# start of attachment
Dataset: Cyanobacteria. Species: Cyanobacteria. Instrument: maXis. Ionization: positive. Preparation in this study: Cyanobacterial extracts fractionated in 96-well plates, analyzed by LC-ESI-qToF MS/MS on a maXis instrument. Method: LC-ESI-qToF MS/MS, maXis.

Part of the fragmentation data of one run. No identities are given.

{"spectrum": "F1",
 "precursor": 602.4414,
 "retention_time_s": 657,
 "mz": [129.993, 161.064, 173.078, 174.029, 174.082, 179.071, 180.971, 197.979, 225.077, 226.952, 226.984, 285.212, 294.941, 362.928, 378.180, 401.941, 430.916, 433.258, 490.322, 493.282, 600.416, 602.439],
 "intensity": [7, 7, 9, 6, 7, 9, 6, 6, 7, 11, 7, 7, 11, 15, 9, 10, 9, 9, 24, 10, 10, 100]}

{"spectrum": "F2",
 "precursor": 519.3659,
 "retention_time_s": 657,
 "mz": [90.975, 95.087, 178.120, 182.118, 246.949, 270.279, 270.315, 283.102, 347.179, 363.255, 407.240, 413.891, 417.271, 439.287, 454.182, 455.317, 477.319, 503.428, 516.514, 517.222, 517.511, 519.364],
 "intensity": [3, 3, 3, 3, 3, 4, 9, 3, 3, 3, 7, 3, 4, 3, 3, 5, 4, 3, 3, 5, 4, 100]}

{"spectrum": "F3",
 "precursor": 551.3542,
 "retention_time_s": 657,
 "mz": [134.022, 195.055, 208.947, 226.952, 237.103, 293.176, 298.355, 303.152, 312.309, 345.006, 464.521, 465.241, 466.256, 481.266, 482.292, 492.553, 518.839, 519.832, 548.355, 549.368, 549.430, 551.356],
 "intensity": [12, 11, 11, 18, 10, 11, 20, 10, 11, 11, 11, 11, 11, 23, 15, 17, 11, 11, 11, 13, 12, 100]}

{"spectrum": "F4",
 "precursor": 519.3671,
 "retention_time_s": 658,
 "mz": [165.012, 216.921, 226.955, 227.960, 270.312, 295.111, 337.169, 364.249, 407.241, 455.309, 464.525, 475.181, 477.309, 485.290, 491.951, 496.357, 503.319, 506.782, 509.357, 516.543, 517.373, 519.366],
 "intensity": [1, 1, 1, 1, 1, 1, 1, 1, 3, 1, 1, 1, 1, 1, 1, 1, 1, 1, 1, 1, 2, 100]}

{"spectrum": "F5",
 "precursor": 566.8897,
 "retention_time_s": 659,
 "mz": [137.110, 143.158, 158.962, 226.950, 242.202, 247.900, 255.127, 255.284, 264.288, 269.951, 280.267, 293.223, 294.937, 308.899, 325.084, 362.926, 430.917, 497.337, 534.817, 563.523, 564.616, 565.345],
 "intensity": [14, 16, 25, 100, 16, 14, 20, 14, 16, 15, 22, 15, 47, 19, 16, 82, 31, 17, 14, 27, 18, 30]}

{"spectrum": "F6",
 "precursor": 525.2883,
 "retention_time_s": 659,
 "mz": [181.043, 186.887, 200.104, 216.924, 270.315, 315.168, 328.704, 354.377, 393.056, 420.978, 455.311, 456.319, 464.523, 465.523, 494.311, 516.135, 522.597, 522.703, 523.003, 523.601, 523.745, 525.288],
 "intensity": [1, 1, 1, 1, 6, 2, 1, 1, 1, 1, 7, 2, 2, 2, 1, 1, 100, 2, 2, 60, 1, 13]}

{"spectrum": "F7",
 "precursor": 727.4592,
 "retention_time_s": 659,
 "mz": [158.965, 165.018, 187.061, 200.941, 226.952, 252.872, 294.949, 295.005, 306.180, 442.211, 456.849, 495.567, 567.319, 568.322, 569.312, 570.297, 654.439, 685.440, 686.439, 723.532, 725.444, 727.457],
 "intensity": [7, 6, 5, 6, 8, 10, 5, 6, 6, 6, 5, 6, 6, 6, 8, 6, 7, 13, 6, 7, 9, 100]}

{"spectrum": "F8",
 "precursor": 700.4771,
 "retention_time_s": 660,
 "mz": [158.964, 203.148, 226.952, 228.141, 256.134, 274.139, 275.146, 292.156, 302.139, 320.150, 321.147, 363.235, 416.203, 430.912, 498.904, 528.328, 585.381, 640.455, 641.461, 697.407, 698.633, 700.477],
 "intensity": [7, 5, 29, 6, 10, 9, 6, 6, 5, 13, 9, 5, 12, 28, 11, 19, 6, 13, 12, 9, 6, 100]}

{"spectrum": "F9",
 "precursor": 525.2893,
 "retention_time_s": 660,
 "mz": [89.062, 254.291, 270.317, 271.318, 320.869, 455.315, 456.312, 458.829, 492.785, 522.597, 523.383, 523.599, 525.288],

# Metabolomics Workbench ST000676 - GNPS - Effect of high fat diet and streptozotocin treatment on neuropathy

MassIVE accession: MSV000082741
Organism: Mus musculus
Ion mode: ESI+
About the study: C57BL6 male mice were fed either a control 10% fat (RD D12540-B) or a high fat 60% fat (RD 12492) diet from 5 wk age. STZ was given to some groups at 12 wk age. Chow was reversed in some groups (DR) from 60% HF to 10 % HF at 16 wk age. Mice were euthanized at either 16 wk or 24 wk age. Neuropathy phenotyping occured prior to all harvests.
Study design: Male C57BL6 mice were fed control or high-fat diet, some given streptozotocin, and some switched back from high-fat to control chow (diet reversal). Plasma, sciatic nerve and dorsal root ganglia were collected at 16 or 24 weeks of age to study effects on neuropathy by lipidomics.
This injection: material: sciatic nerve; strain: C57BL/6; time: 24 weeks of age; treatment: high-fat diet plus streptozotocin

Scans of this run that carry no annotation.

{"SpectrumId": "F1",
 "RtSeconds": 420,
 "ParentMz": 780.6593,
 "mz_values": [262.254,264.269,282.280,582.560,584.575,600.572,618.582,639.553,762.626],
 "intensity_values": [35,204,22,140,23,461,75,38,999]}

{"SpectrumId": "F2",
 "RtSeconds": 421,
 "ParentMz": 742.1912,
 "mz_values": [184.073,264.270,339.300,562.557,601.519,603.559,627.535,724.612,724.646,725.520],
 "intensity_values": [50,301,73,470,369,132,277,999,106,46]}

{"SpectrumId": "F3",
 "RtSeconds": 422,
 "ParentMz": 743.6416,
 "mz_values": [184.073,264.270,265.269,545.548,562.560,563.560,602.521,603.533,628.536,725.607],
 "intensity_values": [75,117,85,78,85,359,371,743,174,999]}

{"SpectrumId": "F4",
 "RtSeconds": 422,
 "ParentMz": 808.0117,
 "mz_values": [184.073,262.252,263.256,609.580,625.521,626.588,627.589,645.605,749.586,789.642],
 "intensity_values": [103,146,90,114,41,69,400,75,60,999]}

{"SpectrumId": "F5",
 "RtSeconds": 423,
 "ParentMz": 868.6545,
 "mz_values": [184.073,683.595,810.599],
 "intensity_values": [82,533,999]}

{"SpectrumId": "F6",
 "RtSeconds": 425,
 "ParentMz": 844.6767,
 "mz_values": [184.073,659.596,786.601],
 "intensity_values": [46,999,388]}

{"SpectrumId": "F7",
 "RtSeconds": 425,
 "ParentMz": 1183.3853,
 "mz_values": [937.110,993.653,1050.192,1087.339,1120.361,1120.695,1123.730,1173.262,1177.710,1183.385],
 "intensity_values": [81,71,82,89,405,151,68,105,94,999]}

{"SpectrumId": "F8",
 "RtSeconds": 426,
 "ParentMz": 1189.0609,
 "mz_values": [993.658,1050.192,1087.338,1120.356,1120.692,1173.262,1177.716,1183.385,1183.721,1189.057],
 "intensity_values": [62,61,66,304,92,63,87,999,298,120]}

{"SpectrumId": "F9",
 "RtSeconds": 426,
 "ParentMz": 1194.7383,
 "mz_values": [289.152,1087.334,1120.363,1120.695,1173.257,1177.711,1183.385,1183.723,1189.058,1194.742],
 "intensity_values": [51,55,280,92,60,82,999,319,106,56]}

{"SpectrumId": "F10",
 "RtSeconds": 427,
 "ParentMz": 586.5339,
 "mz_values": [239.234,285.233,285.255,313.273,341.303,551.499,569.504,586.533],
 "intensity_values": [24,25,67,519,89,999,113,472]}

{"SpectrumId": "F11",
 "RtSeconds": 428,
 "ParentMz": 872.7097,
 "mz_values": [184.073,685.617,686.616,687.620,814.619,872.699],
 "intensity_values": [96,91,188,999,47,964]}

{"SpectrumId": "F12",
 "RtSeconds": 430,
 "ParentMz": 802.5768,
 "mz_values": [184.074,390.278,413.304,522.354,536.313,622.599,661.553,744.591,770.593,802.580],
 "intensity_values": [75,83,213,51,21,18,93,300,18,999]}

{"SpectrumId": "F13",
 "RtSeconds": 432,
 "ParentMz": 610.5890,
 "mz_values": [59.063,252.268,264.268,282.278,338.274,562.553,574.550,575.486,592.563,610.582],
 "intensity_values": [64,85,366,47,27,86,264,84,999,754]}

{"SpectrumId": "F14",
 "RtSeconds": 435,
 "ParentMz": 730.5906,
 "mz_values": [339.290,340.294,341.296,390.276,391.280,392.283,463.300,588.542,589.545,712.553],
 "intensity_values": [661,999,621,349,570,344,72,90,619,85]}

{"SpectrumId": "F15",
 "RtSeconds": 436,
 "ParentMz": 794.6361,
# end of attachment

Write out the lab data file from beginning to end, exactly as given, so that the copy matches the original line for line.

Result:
Dataset: Cyanobacteria. Species: Cyanobacteria. Instrument: maXis. Ionization: positive. Preparation in this study: Cyanobacterial extracts fractionated in 96-well plates, analyzed by LC-ESI-qToF MS/MS on a maXis instrument. Method: LC-ESI-qToF MS/MS, maXis.

Part of the fragmentation data of one run. No identities are given.

{"spectrum": "F1",
 "precursor": 602.4414,
 "retention_time_s": 657,
 "mz": [129.993, 161.064, 173.078, 174.029, 174.082, 179.071, 180.971, 197.979, 225.077, 226.952, 226.984, 285.212, 294.941, 362.928, 378.180, 401.941, 430.916, 433.258, 490.322, 493.282, 600.416, 602.439],
 "intensity": [7, 7, 9, 6, 7, 9, 6, 6, 7, 11, 7, 7, 11, 15, 9, 10, 9, 9, 24, 10, 10, 100]}

{"spectrum": "F2",
 "precursor": 519.3659,
 "retention_time_s": 657,
 "mz": [90.975, 95.087, 178.120, 182.118, 246.949, 270.279, 270.315, 283.102, 347.179, 363.255, 407.240, 413.891, 417.271, 439.287, 454.182, 455.317, 477.319, 503.428, 516.514, 517.222, 517.511, 519.364],
 "intensity": [3, 3, 3, 3, 3, 4, 9, 3, 3, 3, 7, 3, 4, 3, 3, 5, 4, 3, 3, 5, 4, 100]}

{"spectrum": "F3",
 "precursor": 551.3542,
 "retention_time_s": 657,
 "mz": [134.022, 195.055, 208.947, 226.952, 237.103, 293.176, 298.355, 303.152, 312.309, 345.006, 464.521, 465.241, 466.256, 481.266, 482.292, 492.553, 518.839, 519.832, 548.355, 549.368, 549.430, 551.356],
 "intensity": [12, 11, 11, 18, 10, 11, 20, 10, 11, 11, 11, 11, 11, 23, 15, 17, 11, 11, 11, 13, 12, 100]}

{"spectrum": "F4",
 "precursor": 519.3671,
 "retention_time_s": 658,
 "mz": [165.012, 216.921, 226.955, 227.960, 270.312, 295.111, 337.169, 364.249, 407.241, 455.309, 464.525, 475.181, 477.309, 485.290, 491.951, 496.357, 503.319, 506.782, 509.357, 516.543, 517.373, 519.366],
 "intensity": [1, 1, 1, 1, 1, 1, 1, 1, 3, 1, 1, 1, 1, 1, 1, 1, 1, 1, 1, 1, 2, 100]}

{"spectrum": "F5",
 "precursor": 566.8897,
 "retention_time_s": 659,
 "mz": [137.110, 143.158, 158.962, 226.950, 242.202, 247.900, 255.127, 255.284, 264.288, 269.951, 280.267, 293.223, 294.937, 308.899, 325.084, 362.926, 430.917, 497.337, 534.817, 563.523, 564.616, 565.345],
 "intensity": [14, 16, 25, 100, 16, 14, 20, 14, 16, 15, 22, 15, 47, 19, 16, 82, 31, 17, 14, 27, 18, 30]}

{"spectrum": "F6",
 "precursor": 525.2883,
 "retention_time_s": 659,
 "mz": [181.043, 186.887, 200.104, 216.924, 270.315, 315.168, 328.704, 354.377, 393.056, 420.978, 455.311, 456.319, 464.523, 465.523, 494.311, 516.135, 522.597, 522.703, 523.003, 523.601, 523.745, 525.288],
 "intensity": [1, 1, 1, 1, 6, 2, 1, 1, 1, 1, 7, 2, 2, 2, 1, 1, 100, 2, 2, 60, 1, 13]}

{"spectrum": "F7",
 "precursor": 727.4592,
 "retention_time_s": 659,
 "mz": [158.965, 165.018, 187.061, 200.941, 226.952, 252.872, 294.949, 295.005, 306.180, 442.211, 456.849, 495.567, 567.319, 568.322, 569.312, 570.297, 654.439, 685.440, 686.439, 723.532, 725.444, 727.457],
 "intensity": [7, 6, 5, 6, 8, 10, 5, 6, 6, 6, 5, 6, 6, 6, 8, 6, 7, 13, 6, 7, 9, 100]}

{"spectrum": "F8",
 "precursor": 700.4771,
 "retention_time_s": 660,
 "mz": [158.964, 203.148, 226.952, 228.141, 256.134, 274.139, 275.146, 292.156, 302.139, 320.150, 321.147, 363.235, 416.203, 430.912, 498.904, 528.328, 585.381, 640.455, 641.461, 697.407, 698.633, 700.477],
 "intensity": [7, 5, 29, 6, 10, 9, 6, 6, 5, 13, 9, 5, 12, 28, 11, 19, 6, 13, 12, 9, 6, 100]}

{"spectrum": "F9",
 "precursor": 525.2893,
 "retention_time_s": 660,
 "mz": [89.062, 254.291, 270.317, 271.318, 320.869, 455.315, 456.312, 458.829, 492.785, 522.597, 523.383, 523.599, 525.288],

# Metabolomics Workbench ST000676 - GNPS - Effect of high fat diet and streptozotocin treatment on neuropathy

MassIVE accession: MSV000082741
Organism: Mus musculus
Ion mode: ESI+
About the study: C57BL6 male mice were fed either a control 10% fat (RD D12540-B) or a high fat 60% fat (RD 12492) diet from 5 wk age. STZ was given to some groups at 12 wk age. Chow was reversed in some groups (DR) from 60% HF to 10 % HF at 16 wk age. Mice were euthanized at either 16 wk or 24 wk age. Neuropathy phenotyping occured prior to all harvests.
Study design: Male C57BL6 mice were fed control or high-fat diet, some given streptozotocin, and some switched back from high-fat to control chow (diet reversal). Plasma, sciatic nerve and dorsal root ganglia were collected at 16 or 24 weeks of age to study effects on neuropathy by lipidomics.
This injection: material: sciatic nerve; strain: C57BL/6; time: 24 weeks of age; treatment: high-fat diet plus streptozotocin

Scans of this run that carry no annotation.

{"SpectrumId": "F1",
 "RtSeconds": 420,
 "ParentMz": 780.6593,
 "mz_values": [262.254,264.269,282.280,582.560,584.575,600.572,618.582,639.553,762.626],
 "intensity_values": [35,204,22,140,23,461,75,38,999]}

{"SpectrumId": "F2",
 "RtSeconds": 421,
 "ParentMz": 742.1912,
 "mz_values": [184.073,264.270,339.300,562.557,601.519,603.559,627.535,724.612,724.646,725.520],
 "intensity_values": [50,301,73,470,369,132,277,999,106,46]}

{"SpectrumId": "F3",
 "RtSeconds": 422,
 "ParentMz": 743.6416,
 "mz_values": [184.073,264.270,265.269,545.548,562.560,563.560,602.521,603.533,628.536,725.607],
 "intensity_values": [75,117,85,78,85,359,371,743,174,999]}

{"SpectrumId": "F4",
 "RtSeconds": 422,
 "ParentMz": 808.0117,
 "mz_values": [184.073,262.252,263.256,609.580,625.521,626.588,627.589,645.605,749.586,789.642],
 "intensity_values": [103,146,90,114,41,69,400,75,60,999]}

{"SpectrumId": "F5",
 "RtSeconds": 423,
 "ParentMz": 868.6545,
 "mz_values": [184.073,683.595,810.599],
 "intensity_values": [82,533,999]}

{"SpectrumId": "F6",
 "RtSeconds": 425,
 "ParentMz": 844.6767,
 "mz_values": [184.073,659.596,786.601],
 "intensity_values": [46,999,388]}

{"SpectrumId": "F7",
 "RtSeconds": 425,
 "ParentMz": 1183.3853,
 "mz_values": [937.110,993.653,1050.192,1087.339,1120.361,1120.695,1123.730,1173.262,1177.710,1183.385],
 "intensity_values": [81,71,82,89,405,151,68,105,94,999]}

{"SpectrumId": "F8",
 "RtSeconds": 426,
 "ParentMz": 1189.0609,
 "mz_values": [993.658,1050.192,1087.338,1120.356,1120.692,1173.262,1177.716,1183.385,1183.721,1189.057],
 "intensity_values": [62,61,66,304,92,63,87,999,298,120]}

{"SpectrumId": "F9",
 "RtSeconds": 426,
 "ParentMz": 1194.7383,
 "mz_values": [289.152,1087.334,1120.363,1120.695,1173.257,1177.711,1183.385,1183.723,1189.058,1194.742],
 "intensity_values": [51,55,280,92,60,82,999,319,106,56]}

{"SpectrumId": "F10",
 "RtSeconds": 427,
 "ParentMz": 586.5339,
 "mz_values": [239.234,285.233,285.255,313.273,341.303,551.499,569.504,586.533],
 "intensity_values": [24,25,67,519,89,999,113,472]}

{"SpectrumId": "F11",
 "RtSeconds": 428,
 "ParentMz": 872.7097,
 "mz_values": [184.073,685.617,686.616,687.620,814.619,872.699],
 "intensity_values": [96,91,188,999,47,964]}

{"SpectrumId": "F12",
 "RtSeconds": 430,
 "ParentMz": 802.5768,
 "mz_values": [184.074,390.278,413.304,522.354,536.313,622.599,661.553,744.591,770.593,802.580],
 "intensity_values": [75,83,213,51,21,18,93,300,18,999]}

{"SpectrumId": "F13",
 "RtSeconds": 432,
 "ParentMz": 610.5890,
 "mz_values": [59.063,252.268,264.268,282.278,338.274,562.553,574.550,575.486,592.563,610.582],
 "intensity_values": [64,85,366,47,27,86,264,84,999,754]}

{"SpectrumId": "F14",
 "RtSeconds": 435,
 "ParentMz": 730.5906,
 "mz_values": [339.290,340.294,341.296,390.276,391.280,392.283,463.300,588.542,589.545,712.553],
 "intensity_values": [661,999,621,349,570,344,72,90,619,85]}

{"SpectrumId": "F15",
 "RtSeconds": 436,
 "ParentMz": 794.6361,